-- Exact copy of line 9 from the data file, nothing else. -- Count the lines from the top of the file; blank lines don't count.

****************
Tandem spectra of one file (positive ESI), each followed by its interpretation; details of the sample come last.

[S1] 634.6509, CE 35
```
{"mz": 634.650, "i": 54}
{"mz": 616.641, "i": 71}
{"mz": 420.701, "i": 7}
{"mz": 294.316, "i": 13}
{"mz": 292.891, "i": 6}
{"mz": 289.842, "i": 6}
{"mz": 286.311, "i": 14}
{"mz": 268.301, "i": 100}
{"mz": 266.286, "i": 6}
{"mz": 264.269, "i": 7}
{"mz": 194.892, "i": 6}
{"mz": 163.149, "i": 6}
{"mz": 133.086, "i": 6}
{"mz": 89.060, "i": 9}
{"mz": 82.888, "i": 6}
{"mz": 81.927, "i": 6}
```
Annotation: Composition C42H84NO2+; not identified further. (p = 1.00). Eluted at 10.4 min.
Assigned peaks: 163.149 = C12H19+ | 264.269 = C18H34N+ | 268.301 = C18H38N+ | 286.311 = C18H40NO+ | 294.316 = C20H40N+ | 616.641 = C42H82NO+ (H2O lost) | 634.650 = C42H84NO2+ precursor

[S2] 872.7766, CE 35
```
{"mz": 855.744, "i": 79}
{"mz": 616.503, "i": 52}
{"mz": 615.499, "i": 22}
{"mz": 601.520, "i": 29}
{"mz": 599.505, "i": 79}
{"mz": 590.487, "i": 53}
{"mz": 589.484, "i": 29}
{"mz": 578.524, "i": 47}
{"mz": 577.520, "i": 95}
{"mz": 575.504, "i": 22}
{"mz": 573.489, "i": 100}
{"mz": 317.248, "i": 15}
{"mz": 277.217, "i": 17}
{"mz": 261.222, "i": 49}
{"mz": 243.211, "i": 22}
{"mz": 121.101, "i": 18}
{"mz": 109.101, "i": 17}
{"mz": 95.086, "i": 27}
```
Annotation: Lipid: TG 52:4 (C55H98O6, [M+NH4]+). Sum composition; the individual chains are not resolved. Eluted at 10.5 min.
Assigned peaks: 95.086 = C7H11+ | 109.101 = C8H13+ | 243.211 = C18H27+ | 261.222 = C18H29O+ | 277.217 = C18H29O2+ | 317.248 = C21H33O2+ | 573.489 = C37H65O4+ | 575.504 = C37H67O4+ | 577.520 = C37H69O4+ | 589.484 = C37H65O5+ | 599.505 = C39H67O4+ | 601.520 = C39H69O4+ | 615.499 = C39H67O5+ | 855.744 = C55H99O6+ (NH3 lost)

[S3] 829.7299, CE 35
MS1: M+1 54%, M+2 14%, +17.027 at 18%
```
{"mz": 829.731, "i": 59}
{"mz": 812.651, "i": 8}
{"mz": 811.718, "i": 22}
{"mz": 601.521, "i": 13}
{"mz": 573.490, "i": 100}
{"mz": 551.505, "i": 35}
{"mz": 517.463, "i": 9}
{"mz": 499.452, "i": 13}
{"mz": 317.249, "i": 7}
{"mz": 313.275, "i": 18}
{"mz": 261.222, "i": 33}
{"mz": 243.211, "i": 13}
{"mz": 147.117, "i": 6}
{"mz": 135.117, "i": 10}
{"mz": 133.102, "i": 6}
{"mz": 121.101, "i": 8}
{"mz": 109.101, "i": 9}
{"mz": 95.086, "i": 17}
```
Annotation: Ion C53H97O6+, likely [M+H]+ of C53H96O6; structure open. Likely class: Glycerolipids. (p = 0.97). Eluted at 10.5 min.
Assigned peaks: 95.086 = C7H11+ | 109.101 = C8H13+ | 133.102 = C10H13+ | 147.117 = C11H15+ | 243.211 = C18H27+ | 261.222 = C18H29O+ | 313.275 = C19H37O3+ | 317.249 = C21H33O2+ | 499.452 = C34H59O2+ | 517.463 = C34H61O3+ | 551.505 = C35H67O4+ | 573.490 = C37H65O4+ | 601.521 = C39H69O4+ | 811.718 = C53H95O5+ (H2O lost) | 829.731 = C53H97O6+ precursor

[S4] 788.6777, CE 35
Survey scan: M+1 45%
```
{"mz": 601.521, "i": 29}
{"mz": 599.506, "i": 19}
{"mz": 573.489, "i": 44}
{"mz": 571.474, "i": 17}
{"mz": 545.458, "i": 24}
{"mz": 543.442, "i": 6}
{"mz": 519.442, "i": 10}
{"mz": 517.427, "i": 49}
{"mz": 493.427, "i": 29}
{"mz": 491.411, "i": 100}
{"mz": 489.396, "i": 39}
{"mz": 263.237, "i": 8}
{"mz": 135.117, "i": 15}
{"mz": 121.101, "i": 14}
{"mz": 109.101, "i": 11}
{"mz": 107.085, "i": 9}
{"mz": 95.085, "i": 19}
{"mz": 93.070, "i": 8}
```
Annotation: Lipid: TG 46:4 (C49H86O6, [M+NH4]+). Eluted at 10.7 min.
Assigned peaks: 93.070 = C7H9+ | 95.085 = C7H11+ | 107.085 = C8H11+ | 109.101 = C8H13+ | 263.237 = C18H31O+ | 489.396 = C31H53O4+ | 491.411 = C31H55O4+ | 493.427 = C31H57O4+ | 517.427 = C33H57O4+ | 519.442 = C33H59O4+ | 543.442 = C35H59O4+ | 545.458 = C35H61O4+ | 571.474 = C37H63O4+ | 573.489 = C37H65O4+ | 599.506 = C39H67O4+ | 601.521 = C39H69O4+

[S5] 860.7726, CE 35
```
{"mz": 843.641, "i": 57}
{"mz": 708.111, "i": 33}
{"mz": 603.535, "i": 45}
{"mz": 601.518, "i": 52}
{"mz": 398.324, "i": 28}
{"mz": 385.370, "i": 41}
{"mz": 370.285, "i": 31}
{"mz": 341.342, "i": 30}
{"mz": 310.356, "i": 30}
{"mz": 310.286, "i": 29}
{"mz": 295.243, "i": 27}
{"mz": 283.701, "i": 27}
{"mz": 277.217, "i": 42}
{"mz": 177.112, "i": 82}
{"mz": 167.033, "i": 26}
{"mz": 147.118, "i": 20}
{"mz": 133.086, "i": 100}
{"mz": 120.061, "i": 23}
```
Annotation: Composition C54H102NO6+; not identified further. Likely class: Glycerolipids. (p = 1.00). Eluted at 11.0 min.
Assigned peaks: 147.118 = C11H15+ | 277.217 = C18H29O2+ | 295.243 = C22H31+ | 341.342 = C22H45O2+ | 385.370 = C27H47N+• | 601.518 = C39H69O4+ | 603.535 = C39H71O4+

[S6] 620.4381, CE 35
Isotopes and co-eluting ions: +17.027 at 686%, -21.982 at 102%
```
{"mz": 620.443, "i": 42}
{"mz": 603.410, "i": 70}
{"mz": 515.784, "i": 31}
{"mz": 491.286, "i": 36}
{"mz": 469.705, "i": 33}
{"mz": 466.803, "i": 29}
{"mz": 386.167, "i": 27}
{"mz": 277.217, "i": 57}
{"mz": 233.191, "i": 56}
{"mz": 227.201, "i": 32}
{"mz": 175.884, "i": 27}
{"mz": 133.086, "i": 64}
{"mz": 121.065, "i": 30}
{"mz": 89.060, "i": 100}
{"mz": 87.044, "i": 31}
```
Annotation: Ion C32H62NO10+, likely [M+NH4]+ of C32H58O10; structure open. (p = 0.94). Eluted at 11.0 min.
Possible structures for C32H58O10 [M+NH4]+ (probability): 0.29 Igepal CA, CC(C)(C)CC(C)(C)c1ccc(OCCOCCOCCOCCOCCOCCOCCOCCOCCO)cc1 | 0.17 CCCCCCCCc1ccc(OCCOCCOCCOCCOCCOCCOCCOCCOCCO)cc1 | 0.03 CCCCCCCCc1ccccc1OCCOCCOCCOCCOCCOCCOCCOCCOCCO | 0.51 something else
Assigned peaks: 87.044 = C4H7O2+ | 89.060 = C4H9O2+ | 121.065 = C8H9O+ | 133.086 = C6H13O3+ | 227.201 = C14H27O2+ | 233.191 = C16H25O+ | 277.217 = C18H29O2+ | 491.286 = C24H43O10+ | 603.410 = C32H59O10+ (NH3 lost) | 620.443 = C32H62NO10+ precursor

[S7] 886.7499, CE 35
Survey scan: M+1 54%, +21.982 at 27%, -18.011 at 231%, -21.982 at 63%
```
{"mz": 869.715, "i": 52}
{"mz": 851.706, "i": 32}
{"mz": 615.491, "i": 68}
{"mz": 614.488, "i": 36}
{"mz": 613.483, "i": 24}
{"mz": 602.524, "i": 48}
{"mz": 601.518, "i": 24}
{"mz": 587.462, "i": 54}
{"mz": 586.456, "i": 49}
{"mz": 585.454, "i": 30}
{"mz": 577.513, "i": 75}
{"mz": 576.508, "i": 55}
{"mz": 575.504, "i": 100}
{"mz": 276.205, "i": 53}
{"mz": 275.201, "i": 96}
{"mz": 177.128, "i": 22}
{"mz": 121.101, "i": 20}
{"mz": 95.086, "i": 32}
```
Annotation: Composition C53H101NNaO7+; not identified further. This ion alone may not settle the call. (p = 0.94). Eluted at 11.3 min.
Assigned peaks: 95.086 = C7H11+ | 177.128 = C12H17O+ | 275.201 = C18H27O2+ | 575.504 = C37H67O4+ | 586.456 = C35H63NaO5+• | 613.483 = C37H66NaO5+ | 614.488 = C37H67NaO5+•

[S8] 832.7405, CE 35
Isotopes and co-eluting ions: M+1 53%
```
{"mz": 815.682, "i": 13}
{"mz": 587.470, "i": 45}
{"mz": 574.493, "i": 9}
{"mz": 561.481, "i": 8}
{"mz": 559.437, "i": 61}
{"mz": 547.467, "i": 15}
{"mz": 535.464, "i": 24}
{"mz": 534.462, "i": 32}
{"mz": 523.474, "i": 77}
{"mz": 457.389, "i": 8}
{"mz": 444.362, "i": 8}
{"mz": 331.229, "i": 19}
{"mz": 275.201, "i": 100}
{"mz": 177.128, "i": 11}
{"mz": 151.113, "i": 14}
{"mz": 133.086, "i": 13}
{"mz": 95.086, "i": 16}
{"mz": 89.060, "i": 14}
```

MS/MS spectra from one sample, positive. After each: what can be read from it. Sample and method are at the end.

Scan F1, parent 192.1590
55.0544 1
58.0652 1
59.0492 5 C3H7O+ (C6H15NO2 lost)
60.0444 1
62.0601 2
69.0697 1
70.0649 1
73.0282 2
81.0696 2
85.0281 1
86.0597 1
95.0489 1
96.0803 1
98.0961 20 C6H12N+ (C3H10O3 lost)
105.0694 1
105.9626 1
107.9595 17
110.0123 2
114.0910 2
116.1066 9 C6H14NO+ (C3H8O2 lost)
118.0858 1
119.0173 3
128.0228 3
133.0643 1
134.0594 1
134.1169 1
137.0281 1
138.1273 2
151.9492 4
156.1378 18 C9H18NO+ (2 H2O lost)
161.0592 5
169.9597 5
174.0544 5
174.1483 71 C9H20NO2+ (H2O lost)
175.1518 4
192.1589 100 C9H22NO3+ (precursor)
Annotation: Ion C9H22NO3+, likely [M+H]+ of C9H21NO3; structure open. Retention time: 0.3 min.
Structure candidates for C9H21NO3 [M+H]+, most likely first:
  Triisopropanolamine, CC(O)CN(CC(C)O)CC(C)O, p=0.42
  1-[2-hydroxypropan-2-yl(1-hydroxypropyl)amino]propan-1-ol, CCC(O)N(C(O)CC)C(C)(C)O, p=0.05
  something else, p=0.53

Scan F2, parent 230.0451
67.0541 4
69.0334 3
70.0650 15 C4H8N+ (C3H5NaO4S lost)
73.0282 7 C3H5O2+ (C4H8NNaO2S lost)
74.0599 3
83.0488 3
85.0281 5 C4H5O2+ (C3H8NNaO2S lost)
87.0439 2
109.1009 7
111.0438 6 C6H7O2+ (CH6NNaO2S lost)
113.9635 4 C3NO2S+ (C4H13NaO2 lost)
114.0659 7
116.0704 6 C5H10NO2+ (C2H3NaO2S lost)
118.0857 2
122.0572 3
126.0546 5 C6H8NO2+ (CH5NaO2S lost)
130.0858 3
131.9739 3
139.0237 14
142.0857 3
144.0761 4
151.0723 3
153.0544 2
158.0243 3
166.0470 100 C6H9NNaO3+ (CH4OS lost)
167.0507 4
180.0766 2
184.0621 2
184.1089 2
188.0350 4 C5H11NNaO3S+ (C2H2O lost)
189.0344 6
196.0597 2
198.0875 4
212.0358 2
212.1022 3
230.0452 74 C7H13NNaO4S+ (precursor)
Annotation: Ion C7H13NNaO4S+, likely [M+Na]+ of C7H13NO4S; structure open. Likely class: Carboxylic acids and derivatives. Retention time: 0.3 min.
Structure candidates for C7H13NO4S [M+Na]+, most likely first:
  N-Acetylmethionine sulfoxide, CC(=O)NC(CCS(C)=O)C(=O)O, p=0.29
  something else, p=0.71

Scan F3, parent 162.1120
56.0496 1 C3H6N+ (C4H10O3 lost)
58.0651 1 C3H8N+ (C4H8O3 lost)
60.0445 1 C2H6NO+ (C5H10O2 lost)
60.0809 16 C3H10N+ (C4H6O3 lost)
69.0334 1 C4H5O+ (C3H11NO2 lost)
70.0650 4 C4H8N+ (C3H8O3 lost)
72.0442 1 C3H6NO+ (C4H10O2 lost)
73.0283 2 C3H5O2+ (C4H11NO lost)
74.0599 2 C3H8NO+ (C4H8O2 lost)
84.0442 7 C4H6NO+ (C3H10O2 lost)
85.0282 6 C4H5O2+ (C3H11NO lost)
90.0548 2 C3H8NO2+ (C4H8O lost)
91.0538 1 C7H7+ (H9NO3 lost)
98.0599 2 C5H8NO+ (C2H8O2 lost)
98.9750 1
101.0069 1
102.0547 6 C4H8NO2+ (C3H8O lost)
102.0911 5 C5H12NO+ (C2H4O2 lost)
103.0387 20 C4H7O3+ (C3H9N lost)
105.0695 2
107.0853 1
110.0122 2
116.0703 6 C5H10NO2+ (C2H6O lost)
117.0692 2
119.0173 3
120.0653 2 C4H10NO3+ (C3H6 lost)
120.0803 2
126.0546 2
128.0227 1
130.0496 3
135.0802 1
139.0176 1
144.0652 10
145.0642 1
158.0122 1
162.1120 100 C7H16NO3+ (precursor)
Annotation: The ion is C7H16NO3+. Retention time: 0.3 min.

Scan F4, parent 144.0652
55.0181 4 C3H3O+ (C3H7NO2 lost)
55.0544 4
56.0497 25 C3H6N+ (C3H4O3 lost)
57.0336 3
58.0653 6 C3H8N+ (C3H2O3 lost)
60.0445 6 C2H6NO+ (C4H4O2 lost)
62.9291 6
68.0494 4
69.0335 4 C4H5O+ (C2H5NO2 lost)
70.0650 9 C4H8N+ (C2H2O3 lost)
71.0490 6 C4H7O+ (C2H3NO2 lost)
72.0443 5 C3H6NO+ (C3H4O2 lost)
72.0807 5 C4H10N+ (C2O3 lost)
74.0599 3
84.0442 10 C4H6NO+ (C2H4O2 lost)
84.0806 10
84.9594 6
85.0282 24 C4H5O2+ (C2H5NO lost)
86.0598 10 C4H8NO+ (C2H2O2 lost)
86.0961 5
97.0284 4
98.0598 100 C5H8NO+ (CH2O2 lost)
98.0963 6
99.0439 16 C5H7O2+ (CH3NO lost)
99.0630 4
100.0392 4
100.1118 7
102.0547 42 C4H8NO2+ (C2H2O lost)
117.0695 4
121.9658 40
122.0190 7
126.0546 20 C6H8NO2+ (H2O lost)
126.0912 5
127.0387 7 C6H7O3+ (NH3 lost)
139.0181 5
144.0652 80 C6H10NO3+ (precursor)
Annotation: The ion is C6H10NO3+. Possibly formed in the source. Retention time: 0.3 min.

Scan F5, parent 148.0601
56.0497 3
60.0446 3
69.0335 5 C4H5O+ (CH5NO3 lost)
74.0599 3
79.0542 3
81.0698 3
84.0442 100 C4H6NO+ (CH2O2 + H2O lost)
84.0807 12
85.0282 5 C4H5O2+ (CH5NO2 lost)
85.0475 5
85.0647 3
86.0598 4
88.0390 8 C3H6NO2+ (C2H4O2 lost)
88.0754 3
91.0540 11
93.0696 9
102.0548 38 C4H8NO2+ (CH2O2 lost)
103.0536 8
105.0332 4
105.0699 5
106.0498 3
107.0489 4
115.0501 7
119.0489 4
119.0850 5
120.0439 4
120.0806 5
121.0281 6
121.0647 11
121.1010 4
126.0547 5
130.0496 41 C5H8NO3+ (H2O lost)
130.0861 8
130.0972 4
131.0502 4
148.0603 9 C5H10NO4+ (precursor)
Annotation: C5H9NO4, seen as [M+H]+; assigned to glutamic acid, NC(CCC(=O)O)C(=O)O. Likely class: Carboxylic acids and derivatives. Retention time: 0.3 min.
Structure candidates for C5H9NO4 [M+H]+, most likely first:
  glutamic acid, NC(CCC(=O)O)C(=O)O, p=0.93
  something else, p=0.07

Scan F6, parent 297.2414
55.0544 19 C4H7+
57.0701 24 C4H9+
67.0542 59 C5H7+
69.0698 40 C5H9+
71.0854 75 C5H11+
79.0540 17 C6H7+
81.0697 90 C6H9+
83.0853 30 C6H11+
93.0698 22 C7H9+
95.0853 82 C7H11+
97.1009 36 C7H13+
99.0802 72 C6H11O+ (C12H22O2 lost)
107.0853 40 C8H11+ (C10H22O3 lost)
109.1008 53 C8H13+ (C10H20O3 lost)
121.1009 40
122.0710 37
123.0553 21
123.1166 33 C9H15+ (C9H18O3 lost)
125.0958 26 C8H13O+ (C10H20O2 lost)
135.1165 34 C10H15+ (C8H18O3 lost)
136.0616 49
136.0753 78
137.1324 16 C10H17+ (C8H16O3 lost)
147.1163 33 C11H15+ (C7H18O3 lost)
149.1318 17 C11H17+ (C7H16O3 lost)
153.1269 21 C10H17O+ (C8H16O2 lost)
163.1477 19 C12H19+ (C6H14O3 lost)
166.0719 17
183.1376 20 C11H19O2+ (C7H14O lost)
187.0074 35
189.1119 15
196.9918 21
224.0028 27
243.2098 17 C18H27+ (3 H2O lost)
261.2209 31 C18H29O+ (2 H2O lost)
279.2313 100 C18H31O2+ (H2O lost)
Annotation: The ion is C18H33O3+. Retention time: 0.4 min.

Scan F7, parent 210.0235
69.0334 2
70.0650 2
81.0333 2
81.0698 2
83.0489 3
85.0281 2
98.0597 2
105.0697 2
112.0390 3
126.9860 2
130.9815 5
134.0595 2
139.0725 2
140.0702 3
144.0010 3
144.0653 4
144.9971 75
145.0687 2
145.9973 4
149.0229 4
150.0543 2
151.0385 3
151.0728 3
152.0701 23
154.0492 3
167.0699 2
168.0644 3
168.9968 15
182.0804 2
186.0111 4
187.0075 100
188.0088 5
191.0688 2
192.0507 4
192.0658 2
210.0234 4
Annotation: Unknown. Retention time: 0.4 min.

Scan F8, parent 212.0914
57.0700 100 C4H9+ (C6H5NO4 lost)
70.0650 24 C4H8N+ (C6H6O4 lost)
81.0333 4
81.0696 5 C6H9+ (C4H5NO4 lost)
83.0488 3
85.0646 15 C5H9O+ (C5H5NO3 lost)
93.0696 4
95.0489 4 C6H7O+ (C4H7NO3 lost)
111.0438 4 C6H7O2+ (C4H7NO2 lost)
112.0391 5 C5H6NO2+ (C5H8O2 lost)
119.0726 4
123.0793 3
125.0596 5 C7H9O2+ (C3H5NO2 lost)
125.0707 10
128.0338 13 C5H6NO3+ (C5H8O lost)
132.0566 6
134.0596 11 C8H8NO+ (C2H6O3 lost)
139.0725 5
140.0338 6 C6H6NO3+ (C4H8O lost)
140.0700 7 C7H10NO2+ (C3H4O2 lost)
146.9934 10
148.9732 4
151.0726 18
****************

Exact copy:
{"mz": 289.842, "i": 6}